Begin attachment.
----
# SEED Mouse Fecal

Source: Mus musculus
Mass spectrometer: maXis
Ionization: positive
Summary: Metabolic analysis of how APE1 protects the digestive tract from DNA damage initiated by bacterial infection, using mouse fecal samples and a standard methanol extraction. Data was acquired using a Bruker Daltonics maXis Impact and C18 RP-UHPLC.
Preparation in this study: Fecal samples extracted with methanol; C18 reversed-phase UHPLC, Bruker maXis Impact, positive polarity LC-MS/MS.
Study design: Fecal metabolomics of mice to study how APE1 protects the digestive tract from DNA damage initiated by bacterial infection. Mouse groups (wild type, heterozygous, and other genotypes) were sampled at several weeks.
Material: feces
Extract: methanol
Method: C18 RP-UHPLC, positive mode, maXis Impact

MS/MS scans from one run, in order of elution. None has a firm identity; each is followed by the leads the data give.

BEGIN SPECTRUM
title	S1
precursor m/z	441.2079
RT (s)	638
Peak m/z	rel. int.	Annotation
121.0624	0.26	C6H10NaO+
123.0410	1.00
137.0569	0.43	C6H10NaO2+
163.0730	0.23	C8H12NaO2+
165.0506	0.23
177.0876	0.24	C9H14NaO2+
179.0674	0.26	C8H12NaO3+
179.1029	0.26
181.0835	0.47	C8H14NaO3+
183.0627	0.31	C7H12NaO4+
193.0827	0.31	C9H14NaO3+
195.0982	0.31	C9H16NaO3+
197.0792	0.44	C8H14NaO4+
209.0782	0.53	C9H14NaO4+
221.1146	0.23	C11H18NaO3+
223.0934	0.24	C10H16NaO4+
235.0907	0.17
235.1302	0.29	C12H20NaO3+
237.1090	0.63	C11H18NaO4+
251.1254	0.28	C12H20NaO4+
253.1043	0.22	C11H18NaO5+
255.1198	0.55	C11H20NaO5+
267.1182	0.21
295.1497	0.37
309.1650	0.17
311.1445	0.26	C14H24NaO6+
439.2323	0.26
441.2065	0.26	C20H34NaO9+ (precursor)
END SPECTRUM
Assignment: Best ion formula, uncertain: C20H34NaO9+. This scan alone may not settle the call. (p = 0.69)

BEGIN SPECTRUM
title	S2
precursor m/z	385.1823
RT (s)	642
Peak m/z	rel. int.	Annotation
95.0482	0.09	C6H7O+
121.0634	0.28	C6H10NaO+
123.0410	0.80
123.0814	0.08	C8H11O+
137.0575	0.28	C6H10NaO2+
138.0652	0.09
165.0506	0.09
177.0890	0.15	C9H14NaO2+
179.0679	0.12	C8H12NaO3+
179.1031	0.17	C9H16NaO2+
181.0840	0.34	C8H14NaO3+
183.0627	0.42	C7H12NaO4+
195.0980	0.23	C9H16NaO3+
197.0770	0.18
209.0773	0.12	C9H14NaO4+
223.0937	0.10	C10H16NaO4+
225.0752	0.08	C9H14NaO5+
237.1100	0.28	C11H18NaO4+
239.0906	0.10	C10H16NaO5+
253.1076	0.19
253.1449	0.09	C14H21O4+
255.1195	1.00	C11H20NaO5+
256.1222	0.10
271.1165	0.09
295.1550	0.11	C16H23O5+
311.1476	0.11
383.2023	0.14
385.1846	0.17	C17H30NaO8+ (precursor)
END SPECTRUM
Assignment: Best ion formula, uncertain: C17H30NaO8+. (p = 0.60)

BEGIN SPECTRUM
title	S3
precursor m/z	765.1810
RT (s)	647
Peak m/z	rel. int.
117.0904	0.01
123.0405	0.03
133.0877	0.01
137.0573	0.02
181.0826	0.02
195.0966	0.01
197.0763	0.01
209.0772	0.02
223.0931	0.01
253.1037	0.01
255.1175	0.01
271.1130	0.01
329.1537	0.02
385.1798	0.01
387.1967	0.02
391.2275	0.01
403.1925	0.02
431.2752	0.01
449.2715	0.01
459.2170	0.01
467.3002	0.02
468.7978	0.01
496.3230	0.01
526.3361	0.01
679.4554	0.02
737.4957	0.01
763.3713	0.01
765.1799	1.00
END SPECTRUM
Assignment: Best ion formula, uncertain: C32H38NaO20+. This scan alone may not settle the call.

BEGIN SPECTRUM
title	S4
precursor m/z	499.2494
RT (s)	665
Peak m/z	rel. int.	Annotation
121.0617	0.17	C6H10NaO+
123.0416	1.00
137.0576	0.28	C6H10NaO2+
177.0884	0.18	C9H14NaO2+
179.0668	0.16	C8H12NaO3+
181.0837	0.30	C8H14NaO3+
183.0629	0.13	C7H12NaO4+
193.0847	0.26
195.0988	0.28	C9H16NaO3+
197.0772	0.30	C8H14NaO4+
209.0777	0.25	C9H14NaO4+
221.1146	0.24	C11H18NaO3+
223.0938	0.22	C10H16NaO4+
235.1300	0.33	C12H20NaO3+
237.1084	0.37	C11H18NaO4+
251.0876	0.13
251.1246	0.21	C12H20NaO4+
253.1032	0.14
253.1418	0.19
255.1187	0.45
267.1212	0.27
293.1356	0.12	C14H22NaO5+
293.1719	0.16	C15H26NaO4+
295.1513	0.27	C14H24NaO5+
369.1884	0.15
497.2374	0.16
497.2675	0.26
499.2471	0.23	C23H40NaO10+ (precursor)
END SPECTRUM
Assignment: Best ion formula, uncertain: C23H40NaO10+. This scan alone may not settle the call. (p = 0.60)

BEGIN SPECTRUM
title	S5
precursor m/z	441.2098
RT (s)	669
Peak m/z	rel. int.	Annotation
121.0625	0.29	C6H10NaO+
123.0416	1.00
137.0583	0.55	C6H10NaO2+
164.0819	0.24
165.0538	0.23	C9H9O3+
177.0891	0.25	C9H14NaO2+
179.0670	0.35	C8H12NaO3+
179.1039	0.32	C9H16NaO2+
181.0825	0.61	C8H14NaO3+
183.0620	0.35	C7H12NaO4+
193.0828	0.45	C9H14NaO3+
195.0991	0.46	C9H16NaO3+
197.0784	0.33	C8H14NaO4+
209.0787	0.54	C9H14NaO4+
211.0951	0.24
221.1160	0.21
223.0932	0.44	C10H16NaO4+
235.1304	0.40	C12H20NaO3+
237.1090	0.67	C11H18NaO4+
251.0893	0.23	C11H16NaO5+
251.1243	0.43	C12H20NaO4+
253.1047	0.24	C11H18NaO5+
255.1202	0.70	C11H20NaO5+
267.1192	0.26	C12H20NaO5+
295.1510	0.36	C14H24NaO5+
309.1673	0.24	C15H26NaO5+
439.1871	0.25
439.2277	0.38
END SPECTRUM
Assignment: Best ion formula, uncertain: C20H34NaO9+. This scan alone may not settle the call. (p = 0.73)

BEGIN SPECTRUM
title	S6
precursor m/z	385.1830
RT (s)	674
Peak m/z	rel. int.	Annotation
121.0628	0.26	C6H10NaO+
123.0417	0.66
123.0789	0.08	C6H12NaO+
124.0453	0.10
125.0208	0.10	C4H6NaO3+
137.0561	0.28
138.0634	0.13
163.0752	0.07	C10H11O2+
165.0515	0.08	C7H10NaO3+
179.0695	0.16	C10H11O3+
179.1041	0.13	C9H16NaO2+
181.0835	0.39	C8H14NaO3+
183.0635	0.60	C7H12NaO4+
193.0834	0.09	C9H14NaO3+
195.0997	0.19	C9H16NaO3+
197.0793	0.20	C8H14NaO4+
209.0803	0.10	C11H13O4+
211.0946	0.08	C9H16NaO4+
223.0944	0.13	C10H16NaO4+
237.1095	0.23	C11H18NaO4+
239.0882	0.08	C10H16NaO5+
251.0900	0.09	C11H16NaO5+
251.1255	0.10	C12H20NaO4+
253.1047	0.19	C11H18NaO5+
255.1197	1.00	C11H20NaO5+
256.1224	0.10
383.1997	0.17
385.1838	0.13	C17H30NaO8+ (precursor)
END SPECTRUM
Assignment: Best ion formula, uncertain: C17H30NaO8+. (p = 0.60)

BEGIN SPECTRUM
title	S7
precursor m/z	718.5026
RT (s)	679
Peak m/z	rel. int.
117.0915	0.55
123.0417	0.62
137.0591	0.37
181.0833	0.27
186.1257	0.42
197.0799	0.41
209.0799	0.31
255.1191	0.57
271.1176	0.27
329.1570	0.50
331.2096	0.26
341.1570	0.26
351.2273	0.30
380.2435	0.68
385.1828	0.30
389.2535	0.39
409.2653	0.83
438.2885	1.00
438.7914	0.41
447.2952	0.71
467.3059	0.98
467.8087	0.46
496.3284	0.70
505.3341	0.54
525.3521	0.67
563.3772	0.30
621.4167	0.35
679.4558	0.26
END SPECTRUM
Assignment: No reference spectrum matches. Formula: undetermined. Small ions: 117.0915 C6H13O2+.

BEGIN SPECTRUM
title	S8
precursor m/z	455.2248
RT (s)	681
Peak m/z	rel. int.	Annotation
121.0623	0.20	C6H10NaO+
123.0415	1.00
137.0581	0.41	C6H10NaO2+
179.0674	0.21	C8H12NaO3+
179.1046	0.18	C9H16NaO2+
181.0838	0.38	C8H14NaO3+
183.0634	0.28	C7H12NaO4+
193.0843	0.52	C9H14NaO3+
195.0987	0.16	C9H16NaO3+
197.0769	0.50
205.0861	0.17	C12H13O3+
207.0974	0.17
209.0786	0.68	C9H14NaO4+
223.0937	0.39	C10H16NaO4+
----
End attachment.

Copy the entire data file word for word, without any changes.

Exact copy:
# SEED Mouse Fecal

Source: Mus musculus
Mass spectrometer: maXis
Ionization: positive
Summary: Metabolic analysis of how APE1 protects the digestive tract from DNA damage initiated by bacterial infection, using mouse fecal samples and a standard methanol extraction. Data was acquired using a Bruker Daltonics maXis Impact and C18 RP-UHPLC.
Preparation in this study: Fecal samples extracted with methanol; C18 reversed-phase UHPLC, Bruker maXis Impact, positive polarity LC-MS/MS.
Study design: Fecal metabolomics of mice to study how APE1 protects the digestive tract from DNA damage initiated by bacterial infection. Mouse groups (wild type, heterozygous, and other genotypes) were sampled at several weeks.
Material: feces
Extract: methanol
Method: C18 RP-UHPLC, positive mode, maXis Impact

MS/MS scans from one run, in order of elution. None has a firm identity; each is followed by the leads the data give.

BEGIN SPECTRUM
title	S1
precursor m/z	441.2079
RT (s)	638
Peak m/z	rel. int.	Annotation
121.0624	0.26	C6H10NaO+
123.0410	1.00
137.0569	0.43	C6H10NaO2+
163.0730	0.23	C8H12NaO2+
165.0506	0.23
177.0876	0.24	C9H14NaO2+
179.0674	0.26	C8H12NaO3+
179.1029	0.26
181.0835	0.47	C8H14NaO3+
183.0627	0.31	C7H12NaO4+
193.0827	0.31	C9H14NaO3+
195.0982	0.31	C9H16NaO3+
197.0792	0.44	C8H14NaO4+
209.0782	0.53	C9H14NaO4+
221.1146	0.23	C11H18NaO3+
223.0934	0.24	C10H16NaO4+
235.0907	0.17
235.1302	0.29	C12H20NaO3+
237.1090	0.63	C11H18NaO4+
251.1254	0.28	C12H20NaO4+
253.1043	0.22	C11H18NaO5+
255.1198	0.55	C11H20NaO5+
267.1182	0.21
295.1497	0.37
309.1650	0.17
311.1445	0.26	C14H24NaO6+
439.2323	0.26
441.2065	0.26	C20H34NaO9+ (precursor)
END SPECTRUM
Assignment: Best ion formula, uncertain: C20H34NaO9+. This scan alone may not settle the call. (p = 0.69)

BEGIN SPECTRUM
title	S2
precursor m/z	385.1823
RT (s)	642
Peak m/z	rel. int.	Annotation
95.0482	0.09	C6H7O+
121.0634	0.28	C6H10NaO+
123.0410	0.80
123.0814	0.08	C8H11O+
137.0575	0.28	C6H10NaO2+
138.0652	0.09
165.0506	0.09
177.0890	0.15	C9H14NaO2+
179.0679	0.12	C8H12NaO3+
179.1031	0.17	C9H16NaO2+
181.0840	0.34	C8H14NaO3+
183.0627	0.42	C7H12NaO4+
195.0980	0.23	C9H16NaO3+
197.0770	0.18
209.0773	0.12	C9H14NaO4+
223.0937	0.10	C10H16NaO4+
225.0752	0.08	C9H14NaO5+
237.1100	0.28	C11H18NaO4+
239.0906	0.10	C10H16NaO5+
253.1076	0.19
253.1449	0.09	C14H21O4+
255.1195	1.00	C11H20NaO5+
256.1222	0.10
271.1165	0.09
295.1550	0.11	C16H23O5+
311.1476	0.11
383.2023	0.14
385.1846	0.17	C17H30NaO8+ (precursor)
END SPECTRUM
Assignment: Best ion formula, uncertain: C17H30NaO8+. (p = 0.60)

BEGIN SPECTRUM
title	S3
precursor m/z	765.1810
RT (s)	647
Peak m/z	rel. int.
117.0904	0.01
123.0405	0.03
133.0877	0.01
137.0573	0.02
181.0826	0.02
195.0966	0.01
197.0763	0.01
209.0772	0.02
223.0931	0.01
253.1037	0.01
255.1175	0.01
271.1130	0.01
329.1537	0.02
385.1798	0.01
387.1967	0.02
391.2275	0.01
403.1925	0.02
431.2752	0.01
449.2715	0.01
459.2170	0.01
467.3002	0.02
468.7978	0.01
496.3230	0.01
526.3361	0.01
679.4554	0.02
737.4957	0.01
763.3713	0.01
765.1799	1.00
END SPECTRUM
Assignment: Best ion formula, uncertain: C32H38NaO20+. This scan alone may not settle the call.

BEGIN SPECTRUM
title	S4
precursor m/z	499.2494
RT (s)	665
Peak m/z	rel. int.	Annotation
121.0617	0.17	C6H10NaO+
123.0416	1.00
137.0576	0.28	C6H10NaO2+
177.0884	0.18	C9H14NaO2+
179.0668	0.16	C8H12NaO3+
181.0837	0.30	C8H14NaO3+
183.0629	0.13	C7H12NaO4+
193.0847	0.26
195.0988	0.28	C9H16NaO3+
197.0772	0.30	C8H14NaO4+
209.0777	0.25	C9H14NaO4+
221.1146	0.24	C11H18NaO3+
223.0938	0.22	C10H16NaO4+
235.1300	0.33	C12H20NaO3+
237.1084	0.37	C11H18NaO4+
251.0876	0.13
251.1246	0.21	C12H20NaO4+
253.1032	0.14
253.1418	0.19
255.1187	0.45
267.1212	0.27
293.1356	0.12	C14H22NaO5+
293.1719	0.16	C15H26NaO4+
295.1513	0.27	C14H24NaO5+
369.1884	0.15
497.2374	0.16
497.2675	0.26
499.2471	0.23	C23H40NaO10+ (precursor)
END SPECTRUM
Assignment: Best ion formula, uncertain: C23H40NaO10+. This scan alone may not settle the call. (p = 0.60)

BEGIN SPECTRUM
title	S5
precursor m/z	441.2098
RT (s)	669
Peak m/z	rel. int.	Annotation
121.0625	0.29	C6H10NaO+
123.0416	1.00
137.0583	0.55	C6H10NaO2+
164.0819	0.24
165.0538	0.23	C9H9O3+
177.0891	0.25	C9H14NaO2+
179.0670	0.35	C8H12NaO3+
179.1039	0.32	C9H16NaO2+
181.0825	0.61	C8H14NaO3+
183.0620	0.35	C7H12NaO4+
193.0828	0.45	C9H14NaO3+
195.0991	0.46	C9H16NaO3+
197.0784	0.33	C8H14NaO4+
209.0787	0.54	C9H14NaO4+
211.0951	0.24
221.1160	0.21
223.0932	0.44	C10H16NaO4+
235.1304	0.40	C12H20NaO3+
237.1090	0.67	C11H18NaO4+
251.0893	0.23	C11H16NaO5+
251.1243	0.43	C12H20NaO4+
253.1047	0.24	C11H18NaO5+
255.1202	0.70	C11H20NaO5+
267.1192	0.26	C12H20NaO5+
295.1510	0.36	C14H24NaO5+
309.1673	0.24	C15H26NaO5+
439.1871	0.25
439.2277	0.38
END SPECTRUM
Assignment: Best ion formula, uncertain: C20H34NaO9+. This scan alone may not settle the call. (p = 0.73)

BEGIN SPECTRUM
title	S6
precursor m/z	385.1830
RT (s)	674
Peak m/z	rel. int.	Annotation
121.0628	0.26	C6H10NaO+
123.0417	0.66
123.0789	0.08	C6H12NaO+
124.0453	0.10
125.0208	0.10	C4H6NaO3+
137.0561	0.28
138.0634	0.13
163.0752	0.07	C10H11O2+
165.0515	0.08	C7H10NaO3+
179.0695	0.16	C10H11O3+
179.1041	0.13	C9H16NaO2+
181.0835	0.39	C8H14NaO3+
183.0635	0.60	C7H12NaO4+
193.0834	0.09	C9H14NaO3+
195.0997	0.19	C9H16NaO3+
197.0793	0.20	C8H14NaO4+
209.0803	0.10	C11H13O4+
211.0946	0.08	C9H16NaO4+
223.0944	0.13	C10H16NaO4+
237.1095	0.23	C11H18NaO4+
239.0882	0.08	C10H16NaO5+
251.0900	0.09	C11H16NaO5+
251.1255	0.10	C12H20NaO4+
253.1047	0.19	C11H18NaO5+
255.1197	1.00	C11H20NaO5+
256.1224	0.10
383.1997	0.17
385.1838	0.13	C17H30NaO8+ (precursor)
END SPECTRUM
Assignment: Best ion formula, uncertain: C17H30NaO8+. (p = 0.60)

BEGIN SPECTRUM
title	S7
precursor m/z	718.5026
RT (s)	679
Peak m/z	rel. int.
117.0915	0.55
123.0417	0.62
137.0591	0.37
181.0833	0.27
186.1257	0.42
197.0799	0.41
209.0799	0.31
255.1191	0.57
271.1176	0.27
329.1570	0.50
331.2096	0.26
341.1570	0.26
351.2273	0.30
380.2435	0.68
385.1828	0.30
389.2535	0.39
409.2653	0.83
438.2885	1.00
438.7914	0.41
447.2952	0.71
467.3059	0.98
467.8087	0.46
496.3284	0.70
505.3341	0.54
525.3521	0.67
563.3772	0.30
621.4167	0.35
679.4558	0.26
END SPECTRUM
Assignment: No reference spectrum matches. Formula: undetermined. Small ions: 117.0915 C6H13O2+.

BEGIN SPECTRUM
title	S8
precursor m/z	455.2248
RT (s)	681
Peak m/z	rel. int.	Annotation
121.0623	0.20	C6H10NaO+
123.0415	1.00
137.0581	0.41	C6H10NaO2+
179.0674	0.21	C8H12NaO3+
179.1046	0.18	C9H16NaO2+
181.0838	0.38	C8H14NaO3+
183.0634	0.28	C7H12NaO4+
193.0843	0.52	C9H14NaO3+
195.0987	0.16	C9H16NaO3+
197.0769	0.50
205.0861	0.17	C12H13O3+
207.0974	0.17
209.0786	0.68	C9H14NaO4+
223.0937	0.39	C10H16NaO4+